International Psoriasis Council

Advancing Knowledge. Improving Care.

Advancing Knowledge. Improving Care.

Commentary: Psoriasis treat to target: defining outcomes in psoriasis

image of computer with words expert commentary
Marcus Schmitt-Egenolf

Marcus Schmitt-Egenolf, MD, PhD
Umea University
Umea, Sweden


Psoriasis treat to target: defining outcomes in psoriasis using data from a real-world, population-based cohort study (the British Association of Dermatologists Biologics and Immunomodulators Register, BADBIR). S K Mahil , N Wilson, N Dand, N J Reynolds, C E M Griffiths, R Emsley, A Marsden, I Evans, R B Warren, D Stocken, J N Barker, A D Burden, C H Smith, BADBIR study group and the PSORT consortium. Br J Dermatol. 2020 May;182(5):1158-1166.


In moderate to severe psoriasis, there has been a long-lasting tradition to define outcome as a relative change from baseline PASI, with the classical PASI 75 being more recently replaced by PASI 90 or 100. However, this concept is dated, mainly due to the impressive development of anti-interleukin therapies and an increasing interest in real-world evidence. One underlying problem is that a relative PASI change might reflect more the point of departure than the current treatment under evaluation. It is therefore important that we look at alternatives.

Several studies have pointed out that we still have an unacceptably large proportion of psoriasis patients severely under-treated. The definition of absolute rather than relative treatment targets is an important tool, as these targets can be easily applied in everyday clinical practice. The classic approach is to define an absolute treatment target through an expert panel. In contrast, Mahil et al. took an innovative approach by employing real-world evidence data from the UK BADBIR. They calculated that absolute PASI ≤ 2 was concordant with PASI 90 in 90% of cases and found PASI ≤ 2 to be an adequate treatment target. Likewise, PGA clear/almost clear was suggested as an alternative, based on strong correlations between PASI and PGA scores. This article is therefore an important contribution towards establishing applicable treatment goals.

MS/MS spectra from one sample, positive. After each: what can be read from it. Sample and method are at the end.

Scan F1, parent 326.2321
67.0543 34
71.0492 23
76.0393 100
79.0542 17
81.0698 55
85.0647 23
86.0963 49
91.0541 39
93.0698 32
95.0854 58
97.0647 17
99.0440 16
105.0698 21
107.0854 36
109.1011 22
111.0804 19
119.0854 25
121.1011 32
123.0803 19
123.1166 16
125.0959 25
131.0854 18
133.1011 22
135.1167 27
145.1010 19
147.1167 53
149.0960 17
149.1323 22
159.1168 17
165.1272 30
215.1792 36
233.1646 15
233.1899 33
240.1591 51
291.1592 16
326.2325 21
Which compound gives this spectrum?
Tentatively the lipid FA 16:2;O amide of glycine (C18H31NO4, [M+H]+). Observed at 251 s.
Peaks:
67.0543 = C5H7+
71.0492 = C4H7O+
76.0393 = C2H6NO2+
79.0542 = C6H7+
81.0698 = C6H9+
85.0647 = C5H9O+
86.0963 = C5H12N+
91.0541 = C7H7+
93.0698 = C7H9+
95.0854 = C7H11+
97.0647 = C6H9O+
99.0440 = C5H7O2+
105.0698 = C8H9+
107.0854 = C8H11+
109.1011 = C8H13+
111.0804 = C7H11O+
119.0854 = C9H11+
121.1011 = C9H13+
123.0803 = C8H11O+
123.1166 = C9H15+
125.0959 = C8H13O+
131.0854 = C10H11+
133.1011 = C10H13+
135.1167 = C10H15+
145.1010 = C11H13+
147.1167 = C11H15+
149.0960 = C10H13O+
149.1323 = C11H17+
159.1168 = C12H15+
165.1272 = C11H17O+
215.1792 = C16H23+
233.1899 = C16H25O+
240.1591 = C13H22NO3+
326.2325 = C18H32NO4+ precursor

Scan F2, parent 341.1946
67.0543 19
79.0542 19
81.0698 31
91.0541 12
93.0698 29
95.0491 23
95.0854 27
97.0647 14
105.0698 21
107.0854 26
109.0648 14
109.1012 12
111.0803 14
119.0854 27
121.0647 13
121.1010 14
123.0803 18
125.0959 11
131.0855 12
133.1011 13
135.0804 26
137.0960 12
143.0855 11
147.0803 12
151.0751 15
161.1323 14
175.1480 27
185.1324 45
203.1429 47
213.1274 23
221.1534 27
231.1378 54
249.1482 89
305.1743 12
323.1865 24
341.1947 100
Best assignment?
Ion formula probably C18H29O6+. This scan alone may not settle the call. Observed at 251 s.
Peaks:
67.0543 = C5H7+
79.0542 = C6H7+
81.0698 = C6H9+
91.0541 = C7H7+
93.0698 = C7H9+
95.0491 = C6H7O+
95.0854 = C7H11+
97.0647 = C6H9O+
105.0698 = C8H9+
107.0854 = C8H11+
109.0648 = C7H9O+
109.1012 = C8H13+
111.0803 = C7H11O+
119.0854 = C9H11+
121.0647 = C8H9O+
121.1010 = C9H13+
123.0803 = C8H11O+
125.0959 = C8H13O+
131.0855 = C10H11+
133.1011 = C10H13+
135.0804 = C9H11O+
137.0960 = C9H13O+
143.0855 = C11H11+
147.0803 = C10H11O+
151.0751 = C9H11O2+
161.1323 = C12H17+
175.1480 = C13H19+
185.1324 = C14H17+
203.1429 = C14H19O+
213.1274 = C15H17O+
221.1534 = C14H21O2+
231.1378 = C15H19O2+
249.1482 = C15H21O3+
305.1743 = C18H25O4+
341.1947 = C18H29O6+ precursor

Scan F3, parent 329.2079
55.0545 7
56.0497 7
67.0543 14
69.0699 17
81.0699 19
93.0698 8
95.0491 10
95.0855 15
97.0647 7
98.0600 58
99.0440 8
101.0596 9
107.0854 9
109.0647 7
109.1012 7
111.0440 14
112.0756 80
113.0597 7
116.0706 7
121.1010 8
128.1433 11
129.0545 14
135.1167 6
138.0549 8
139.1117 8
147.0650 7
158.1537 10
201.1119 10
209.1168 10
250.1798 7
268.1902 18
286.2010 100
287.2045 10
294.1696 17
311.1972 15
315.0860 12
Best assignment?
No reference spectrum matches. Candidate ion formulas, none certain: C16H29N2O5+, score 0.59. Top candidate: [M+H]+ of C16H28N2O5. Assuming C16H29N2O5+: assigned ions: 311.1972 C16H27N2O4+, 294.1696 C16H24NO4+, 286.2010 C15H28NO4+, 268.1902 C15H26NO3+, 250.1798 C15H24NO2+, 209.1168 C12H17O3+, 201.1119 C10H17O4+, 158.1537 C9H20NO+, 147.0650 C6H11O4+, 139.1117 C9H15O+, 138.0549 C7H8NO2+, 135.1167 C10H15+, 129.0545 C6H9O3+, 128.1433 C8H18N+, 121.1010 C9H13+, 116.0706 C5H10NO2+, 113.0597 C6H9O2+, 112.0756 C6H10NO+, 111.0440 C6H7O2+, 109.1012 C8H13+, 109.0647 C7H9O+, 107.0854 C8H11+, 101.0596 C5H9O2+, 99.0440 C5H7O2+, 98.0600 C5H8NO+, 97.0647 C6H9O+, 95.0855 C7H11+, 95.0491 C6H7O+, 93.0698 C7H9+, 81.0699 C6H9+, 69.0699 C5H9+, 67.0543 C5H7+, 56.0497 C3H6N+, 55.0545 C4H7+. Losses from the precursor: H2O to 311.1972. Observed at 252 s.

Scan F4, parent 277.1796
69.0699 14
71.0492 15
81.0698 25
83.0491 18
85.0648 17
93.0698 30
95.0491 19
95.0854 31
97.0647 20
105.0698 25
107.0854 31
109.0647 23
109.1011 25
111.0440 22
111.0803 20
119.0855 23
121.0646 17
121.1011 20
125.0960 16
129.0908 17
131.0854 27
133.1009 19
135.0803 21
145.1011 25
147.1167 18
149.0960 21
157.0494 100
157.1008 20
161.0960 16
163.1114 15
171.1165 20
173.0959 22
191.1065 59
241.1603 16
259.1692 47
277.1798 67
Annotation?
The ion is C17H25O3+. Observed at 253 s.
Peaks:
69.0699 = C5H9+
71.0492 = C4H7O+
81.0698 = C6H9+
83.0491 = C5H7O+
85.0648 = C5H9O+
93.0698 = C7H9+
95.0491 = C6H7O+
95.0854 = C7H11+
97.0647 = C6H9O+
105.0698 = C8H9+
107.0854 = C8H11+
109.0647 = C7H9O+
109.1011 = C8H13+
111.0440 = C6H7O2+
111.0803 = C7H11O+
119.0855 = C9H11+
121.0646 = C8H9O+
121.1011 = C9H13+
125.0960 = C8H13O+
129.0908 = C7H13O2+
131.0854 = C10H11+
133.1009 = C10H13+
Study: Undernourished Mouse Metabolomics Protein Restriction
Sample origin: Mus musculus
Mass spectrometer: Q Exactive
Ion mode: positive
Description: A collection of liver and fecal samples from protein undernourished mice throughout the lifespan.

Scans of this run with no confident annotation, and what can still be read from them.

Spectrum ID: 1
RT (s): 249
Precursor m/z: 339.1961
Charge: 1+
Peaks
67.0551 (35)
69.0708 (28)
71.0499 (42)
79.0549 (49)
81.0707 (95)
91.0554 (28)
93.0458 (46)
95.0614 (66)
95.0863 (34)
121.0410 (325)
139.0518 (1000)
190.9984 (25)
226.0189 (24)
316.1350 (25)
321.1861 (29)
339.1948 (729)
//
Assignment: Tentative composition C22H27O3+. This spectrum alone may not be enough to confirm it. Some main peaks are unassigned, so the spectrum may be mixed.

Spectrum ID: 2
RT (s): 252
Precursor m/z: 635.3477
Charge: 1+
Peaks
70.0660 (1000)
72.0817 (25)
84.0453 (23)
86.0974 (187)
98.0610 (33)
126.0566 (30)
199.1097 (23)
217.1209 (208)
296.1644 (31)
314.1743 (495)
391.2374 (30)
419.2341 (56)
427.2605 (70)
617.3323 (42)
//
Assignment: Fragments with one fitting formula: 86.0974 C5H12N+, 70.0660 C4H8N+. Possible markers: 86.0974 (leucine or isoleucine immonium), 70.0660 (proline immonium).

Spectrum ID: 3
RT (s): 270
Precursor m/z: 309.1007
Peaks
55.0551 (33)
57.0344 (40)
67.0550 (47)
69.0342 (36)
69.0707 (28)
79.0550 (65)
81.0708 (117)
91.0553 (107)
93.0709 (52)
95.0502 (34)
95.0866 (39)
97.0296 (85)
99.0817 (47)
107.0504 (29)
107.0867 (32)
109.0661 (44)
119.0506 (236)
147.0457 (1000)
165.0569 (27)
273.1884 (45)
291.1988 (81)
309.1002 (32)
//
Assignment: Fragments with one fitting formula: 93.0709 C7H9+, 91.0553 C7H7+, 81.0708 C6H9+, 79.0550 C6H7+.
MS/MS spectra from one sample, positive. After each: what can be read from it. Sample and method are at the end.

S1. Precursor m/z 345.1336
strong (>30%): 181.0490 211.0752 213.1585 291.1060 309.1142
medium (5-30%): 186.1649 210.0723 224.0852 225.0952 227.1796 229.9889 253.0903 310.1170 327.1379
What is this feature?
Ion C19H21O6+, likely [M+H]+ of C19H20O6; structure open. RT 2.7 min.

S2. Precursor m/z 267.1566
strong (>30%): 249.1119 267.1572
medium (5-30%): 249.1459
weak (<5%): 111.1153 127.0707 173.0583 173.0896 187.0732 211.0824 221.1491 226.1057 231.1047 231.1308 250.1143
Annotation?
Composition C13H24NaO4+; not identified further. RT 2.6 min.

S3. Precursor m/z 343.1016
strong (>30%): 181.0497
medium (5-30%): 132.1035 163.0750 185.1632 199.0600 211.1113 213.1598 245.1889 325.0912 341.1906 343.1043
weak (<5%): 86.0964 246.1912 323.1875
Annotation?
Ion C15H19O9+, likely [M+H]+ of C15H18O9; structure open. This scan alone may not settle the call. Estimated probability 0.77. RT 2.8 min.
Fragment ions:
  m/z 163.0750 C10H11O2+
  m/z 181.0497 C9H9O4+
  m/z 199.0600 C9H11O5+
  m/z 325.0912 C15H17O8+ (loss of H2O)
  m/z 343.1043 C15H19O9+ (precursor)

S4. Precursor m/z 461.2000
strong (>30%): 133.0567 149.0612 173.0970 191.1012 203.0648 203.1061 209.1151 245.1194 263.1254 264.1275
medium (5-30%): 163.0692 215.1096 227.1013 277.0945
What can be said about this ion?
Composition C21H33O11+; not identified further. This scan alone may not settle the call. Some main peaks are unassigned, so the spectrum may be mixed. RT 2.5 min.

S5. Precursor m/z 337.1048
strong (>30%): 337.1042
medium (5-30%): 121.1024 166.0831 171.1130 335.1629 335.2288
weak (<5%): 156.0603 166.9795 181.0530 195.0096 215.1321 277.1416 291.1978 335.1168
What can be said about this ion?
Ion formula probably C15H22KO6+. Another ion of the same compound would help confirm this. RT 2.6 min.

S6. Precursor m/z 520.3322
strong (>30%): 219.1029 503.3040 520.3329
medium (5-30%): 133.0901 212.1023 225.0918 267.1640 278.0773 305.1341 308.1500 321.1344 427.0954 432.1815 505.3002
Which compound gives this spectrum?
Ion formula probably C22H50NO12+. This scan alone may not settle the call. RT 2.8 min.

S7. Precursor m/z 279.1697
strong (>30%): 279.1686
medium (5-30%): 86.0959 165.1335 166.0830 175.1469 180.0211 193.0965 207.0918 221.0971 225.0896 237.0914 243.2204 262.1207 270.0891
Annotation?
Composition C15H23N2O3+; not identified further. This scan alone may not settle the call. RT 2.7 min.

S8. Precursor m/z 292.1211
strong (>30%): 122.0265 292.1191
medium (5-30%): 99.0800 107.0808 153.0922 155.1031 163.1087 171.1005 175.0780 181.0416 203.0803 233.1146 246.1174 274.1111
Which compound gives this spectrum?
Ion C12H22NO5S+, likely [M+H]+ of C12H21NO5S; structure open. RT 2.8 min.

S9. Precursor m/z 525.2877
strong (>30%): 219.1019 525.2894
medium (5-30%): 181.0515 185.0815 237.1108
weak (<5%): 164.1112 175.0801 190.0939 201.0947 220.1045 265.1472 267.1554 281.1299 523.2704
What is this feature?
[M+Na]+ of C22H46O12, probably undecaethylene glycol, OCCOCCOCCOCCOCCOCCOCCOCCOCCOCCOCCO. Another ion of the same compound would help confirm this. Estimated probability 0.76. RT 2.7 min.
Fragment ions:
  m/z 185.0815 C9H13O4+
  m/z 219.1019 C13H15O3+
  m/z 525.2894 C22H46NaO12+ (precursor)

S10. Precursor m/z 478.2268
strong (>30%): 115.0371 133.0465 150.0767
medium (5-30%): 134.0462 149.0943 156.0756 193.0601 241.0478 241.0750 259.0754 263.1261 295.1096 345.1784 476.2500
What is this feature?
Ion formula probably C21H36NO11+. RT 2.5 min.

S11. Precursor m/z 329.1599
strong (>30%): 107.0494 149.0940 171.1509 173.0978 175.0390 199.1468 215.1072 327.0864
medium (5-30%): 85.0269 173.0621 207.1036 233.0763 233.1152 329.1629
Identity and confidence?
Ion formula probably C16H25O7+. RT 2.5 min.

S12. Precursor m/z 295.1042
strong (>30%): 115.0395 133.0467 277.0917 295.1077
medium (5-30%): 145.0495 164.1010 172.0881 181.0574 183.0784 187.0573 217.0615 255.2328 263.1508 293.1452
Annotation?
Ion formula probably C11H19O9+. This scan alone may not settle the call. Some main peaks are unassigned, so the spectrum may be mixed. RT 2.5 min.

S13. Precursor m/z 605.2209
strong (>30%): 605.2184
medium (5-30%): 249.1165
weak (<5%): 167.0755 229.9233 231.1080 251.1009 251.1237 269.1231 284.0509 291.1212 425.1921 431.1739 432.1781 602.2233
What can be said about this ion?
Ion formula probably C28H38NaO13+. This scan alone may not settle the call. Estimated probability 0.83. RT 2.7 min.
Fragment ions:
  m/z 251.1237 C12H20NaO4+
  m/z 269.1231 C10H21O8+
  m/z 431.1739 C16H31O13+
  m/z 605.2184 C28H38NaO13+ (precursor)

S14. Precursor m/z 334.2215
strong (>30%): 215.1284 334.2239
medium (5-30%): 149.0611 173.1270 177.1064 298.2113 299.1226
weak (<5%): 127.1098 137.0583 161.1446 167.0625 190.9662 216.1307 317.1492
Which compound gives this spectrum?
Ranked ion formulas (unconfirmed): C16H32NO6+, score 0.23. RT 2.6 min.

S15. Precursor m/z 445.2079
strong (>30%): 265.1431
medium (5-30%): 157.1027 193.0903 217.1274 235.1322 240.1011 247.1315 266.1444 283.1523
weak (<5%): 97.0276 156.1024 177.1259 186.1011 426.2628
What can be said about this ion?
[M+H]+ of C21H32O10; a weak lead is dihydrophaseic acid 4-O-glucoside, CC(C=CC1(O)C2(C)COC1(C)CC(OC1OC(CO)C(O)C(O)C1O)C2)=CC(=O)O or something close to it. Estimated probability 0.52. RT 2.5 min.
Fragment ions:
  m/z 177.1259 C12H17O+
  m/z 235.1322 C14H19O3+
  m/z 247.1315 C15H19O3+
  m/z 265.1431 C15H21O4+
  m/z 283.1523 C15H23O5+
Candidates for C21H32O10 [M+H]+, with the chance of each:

Another question is which dimension of psoriasis should be our target. I think we should be ambitious, aiming not just for clear skin but also include quality of life and optimal health in its broadest sense.

A quarter-century of experience with the DLQI has shown its value as an additional measure which compensates for the limitation of the PASI which judges body surface, not impact on life. Two persons with the same PASI can experience the impact of psoriasis on their quality of life quite differently. Also, the same person over the course of a lifetime, can change how she perceives the impact of her skin symptoms on her quality life.

We should direct the current discussion of therapy targets towards broader contemporary treatment targets. In Sweden, we have been monitoring outcomes in the national psoriasis register for 14 years in three dimensions, PASI, DLQI and the generic quality of life measurement EQ-5D. This reflects that psoriasis is a systemic disease comprising skin involvement alongside somatic and psychiatric comorbidities. Furthermore, caregiver and patient alike are reminded about the interdependency of these factors when they look at outcomes longitudinally. Such an approach even facilitates the implementation and evaluation of non-pharmaceutical interventions, as lifestyle changes will affect the patient more broadly as reflected by PASI or PGA alone.

Contemporary medicine should be practiced in a way where the patient’s experience of the disease is evaluated alongside clinical measurements. We have to implement treatment targets deeper than skin that facilitates the dialogue between caregiver and patient. This is of particular importance now as the COVID-19 pandemic clarifies the vital importance of general health and fitness as well as the trust between caregiver and patient.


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